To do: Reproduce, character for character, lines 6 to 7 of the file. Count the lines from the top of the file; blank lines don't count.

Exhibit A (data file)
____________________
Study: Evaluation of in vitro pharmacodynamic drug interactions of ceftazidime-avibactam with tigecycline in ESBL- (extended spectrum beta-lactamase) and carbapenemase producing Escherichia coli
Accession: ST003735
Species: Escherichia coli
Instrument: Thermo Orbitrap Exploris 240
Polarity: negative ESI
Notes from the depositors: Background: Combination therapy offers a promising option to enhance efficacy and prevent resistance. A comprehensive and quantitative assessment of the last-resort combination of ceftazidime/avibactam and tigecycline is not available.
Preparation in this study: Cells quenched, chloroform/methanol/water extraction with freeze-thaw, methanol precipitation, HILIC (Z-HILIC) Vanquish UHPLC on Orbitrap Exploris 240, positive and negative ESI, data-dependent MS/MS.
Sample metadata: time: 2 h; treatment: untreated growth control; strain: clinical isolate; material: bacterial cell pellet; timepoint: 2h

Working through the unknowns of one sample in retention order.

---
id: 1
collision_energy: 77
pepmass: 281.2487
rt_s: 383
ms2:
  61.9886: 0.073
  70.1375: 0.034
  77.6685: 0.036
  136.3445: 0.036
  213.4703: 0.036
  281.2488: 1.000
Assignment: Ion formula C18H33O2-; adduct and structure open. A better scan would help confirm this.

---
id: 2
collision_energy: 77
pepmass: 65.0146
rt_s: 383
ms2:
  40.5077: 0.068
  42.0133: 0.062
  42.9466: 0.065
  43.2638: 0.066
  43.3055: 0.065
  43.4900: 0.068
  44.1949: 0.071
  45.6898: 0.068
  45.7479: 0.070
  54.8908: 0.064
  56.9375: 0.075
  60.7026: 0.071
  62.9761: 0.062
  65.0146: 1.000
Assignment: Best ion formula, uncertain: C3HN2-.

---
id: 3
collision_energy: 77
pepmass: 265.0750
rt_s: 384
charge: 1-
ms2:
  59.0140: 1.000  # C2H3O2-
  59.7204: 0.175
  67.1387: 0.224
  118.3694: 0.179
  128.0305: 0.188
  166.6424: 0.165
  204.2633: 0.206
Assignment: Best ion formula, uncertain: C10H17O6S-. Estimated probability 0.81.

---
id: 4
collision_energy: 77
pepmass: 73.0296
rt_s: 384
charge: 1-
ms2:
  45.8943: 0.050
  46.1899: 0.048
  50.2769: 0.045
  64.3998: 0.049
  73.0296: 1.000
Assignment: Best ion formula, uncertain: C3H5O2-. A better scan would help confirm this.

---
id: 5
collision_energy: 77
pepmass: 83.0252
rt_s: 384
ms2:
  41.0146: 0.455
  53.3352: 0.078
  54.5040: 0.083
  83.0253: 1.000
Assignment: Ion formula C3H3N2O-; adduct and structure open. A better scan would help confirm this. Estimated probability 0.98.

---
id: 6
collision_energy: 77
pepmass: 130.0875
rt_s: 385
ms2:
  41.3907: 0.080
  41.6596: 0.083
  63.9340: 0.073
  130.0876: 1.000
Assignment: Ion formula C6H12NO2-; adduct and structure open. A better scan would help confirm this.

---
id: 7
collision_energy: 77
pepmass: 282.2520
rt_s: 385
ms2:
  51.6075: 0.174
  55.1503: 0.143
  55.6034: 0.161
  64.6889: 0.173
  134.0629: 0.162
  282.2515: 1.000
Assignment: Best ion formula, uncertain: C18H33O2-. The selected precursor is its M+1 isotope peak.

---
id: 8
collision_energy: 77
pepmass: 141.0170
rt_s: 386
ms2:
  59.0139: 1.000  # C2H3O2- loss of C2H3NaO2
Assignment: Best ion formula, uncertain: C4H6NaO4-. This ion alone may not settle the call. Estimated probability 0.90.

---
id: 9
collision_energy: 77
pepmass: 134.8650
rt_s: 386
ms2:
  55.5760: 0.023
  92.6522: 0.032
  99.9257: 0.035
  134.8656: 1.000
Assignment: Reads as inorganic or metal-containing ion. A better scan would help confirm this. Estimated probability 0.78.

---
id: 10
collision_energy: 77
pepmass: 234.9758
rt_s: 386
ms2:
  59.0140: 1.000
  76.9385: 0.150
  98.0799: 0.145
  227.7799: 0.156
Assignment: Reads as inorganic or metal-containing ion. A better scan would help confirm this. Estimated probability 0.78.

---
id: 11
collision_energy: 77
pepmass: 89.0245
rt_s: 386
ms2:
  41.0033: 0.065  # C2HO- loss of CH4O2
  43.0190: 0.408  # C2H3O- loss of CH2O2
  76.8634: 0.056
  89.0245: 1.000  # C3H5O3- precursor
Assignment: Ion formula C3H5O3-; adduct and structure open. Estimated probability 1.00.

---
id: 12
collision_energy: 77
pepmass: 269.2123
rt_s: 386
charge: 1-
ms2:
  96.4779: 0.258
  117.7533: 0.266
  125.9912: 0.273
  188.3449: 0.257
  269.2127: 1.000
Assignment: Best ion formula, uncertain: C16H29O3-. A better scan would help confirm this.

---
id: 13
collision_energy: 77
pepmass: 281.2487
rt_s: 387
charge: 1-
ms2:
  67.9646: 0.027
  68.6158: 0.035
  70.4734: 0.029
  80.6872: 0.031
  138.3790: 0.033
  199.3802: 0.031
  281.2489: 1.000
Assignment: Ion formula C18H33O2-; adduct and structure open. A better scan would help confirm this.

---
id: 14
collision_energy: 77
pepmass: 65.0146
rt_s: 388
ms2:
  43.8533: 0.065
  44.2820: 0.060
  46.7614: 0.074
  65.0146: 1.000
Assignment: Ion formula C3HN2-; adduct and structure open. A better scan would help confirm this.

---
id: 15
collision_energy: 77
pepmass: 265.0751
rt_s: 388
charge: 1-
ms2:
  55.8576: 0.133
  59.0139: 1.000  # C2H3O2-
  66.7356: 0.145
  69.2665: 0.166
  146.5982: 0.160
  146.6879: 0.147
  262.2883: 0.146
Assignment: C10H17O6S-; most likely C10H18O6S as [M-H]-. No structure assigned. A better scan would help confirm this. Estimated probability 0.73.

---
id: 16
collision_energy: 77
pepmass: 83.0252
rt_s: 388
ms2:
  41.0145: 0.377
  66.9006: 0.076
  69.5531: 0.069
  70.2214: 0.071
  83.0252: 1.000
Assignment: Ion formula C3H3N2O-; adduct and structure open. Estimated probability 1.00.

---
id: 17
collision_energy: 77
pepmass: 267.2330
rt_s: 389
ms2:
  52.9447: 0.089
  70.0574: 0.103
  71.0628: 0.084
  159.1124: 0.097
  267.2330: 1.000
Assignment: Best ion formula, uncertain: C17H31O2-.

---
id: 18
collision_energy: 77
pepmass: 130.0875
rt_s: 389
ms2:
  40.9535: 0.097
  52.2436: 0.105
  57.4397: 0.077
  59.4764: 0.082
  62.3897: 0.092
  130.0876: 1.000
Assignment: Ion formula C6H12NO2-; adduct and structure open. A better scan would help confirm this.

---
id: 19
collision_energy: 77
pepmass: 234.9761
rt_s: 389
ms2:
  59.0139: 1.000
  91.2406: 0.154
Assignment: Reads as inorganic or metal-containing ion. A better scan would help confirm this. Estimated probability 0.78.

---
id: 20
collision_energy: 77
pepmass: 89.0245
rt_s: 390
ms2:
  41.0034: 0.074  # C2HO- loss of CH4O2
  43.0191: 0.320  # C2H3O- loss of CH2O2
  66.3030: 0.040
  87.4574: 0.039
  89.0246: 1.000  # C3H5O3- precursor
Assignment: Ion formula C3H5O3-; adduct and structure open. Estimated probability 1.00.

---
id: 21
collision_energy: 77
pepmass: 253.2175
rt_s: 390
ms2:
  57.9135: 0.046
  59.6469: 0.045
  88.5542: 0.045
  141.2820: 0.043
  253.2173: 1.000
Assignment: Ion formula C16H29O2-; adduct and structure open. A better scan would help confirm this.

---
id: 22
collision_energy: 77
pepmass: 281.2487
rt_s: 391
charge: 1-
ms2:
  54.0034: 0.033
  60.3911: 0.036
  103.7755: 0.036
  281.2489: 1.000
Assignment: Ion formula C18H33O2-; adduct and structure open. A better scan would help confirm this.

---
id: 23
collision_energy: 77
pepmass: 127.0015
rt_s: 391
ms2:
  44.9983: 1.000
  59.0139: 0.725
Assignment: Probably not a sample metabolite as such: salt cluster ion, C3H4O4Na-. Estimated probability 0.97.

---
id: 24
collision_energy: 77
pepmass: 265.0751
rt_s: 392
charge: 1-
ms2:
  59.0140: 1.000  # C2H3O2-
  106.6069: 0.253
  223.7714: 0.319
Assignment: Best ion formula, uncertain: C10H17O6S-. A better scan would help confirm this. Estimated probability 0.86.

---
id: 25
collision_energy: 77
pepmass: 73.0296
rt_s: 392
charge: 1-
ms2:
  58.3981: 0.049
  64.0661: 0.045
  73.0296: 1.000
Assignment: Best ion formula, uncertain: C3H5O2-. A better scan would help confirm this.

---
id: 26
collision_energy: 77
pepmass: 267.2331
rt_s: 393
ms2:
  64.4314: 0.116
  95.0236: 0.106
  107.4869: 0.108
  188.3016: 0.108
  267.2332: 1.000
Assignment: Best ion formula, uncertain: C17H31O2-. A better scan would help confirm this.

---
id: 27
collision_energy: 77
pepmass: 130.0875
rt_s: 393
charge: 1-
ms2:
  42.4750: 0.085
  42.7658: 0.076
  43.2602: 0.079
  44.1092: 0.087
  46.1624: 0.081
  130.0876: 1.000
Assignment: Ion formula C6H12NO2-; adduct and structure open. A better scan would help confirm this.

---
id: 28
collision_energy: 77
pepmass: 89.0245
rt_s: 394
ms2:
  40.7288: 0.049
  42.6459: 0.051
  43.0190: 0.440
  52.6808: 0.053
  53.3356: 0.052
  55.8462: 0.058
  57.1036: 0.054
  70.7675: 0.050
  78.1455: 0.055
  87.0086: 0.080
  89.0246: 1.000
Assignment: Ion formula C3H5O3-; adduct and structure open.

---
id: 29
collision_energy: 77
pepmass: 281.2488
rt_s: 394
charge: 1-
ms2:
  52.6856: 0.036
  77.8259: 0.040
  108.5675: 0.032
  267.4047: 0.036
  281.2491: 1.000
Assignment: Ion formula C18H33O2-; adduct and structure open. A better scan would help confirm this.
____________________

Notes from the depositors: Background: Combination therapy offers a promising option to enhance efficacy and prevent resistance. A comprehensive and quantitative assessment of the last-resort combination of ceftazidime/avibactam and tigecycline is not available.
Preparation in this study: Cells quenched, chloroform/methanol/water extraction with freeze-thaw, methanol precipitation, HILIC (Z-HILIC) Vanquish UHPLC on Orbitrap Exploris 240, positive and negative ESI, data-dependent MS/MS.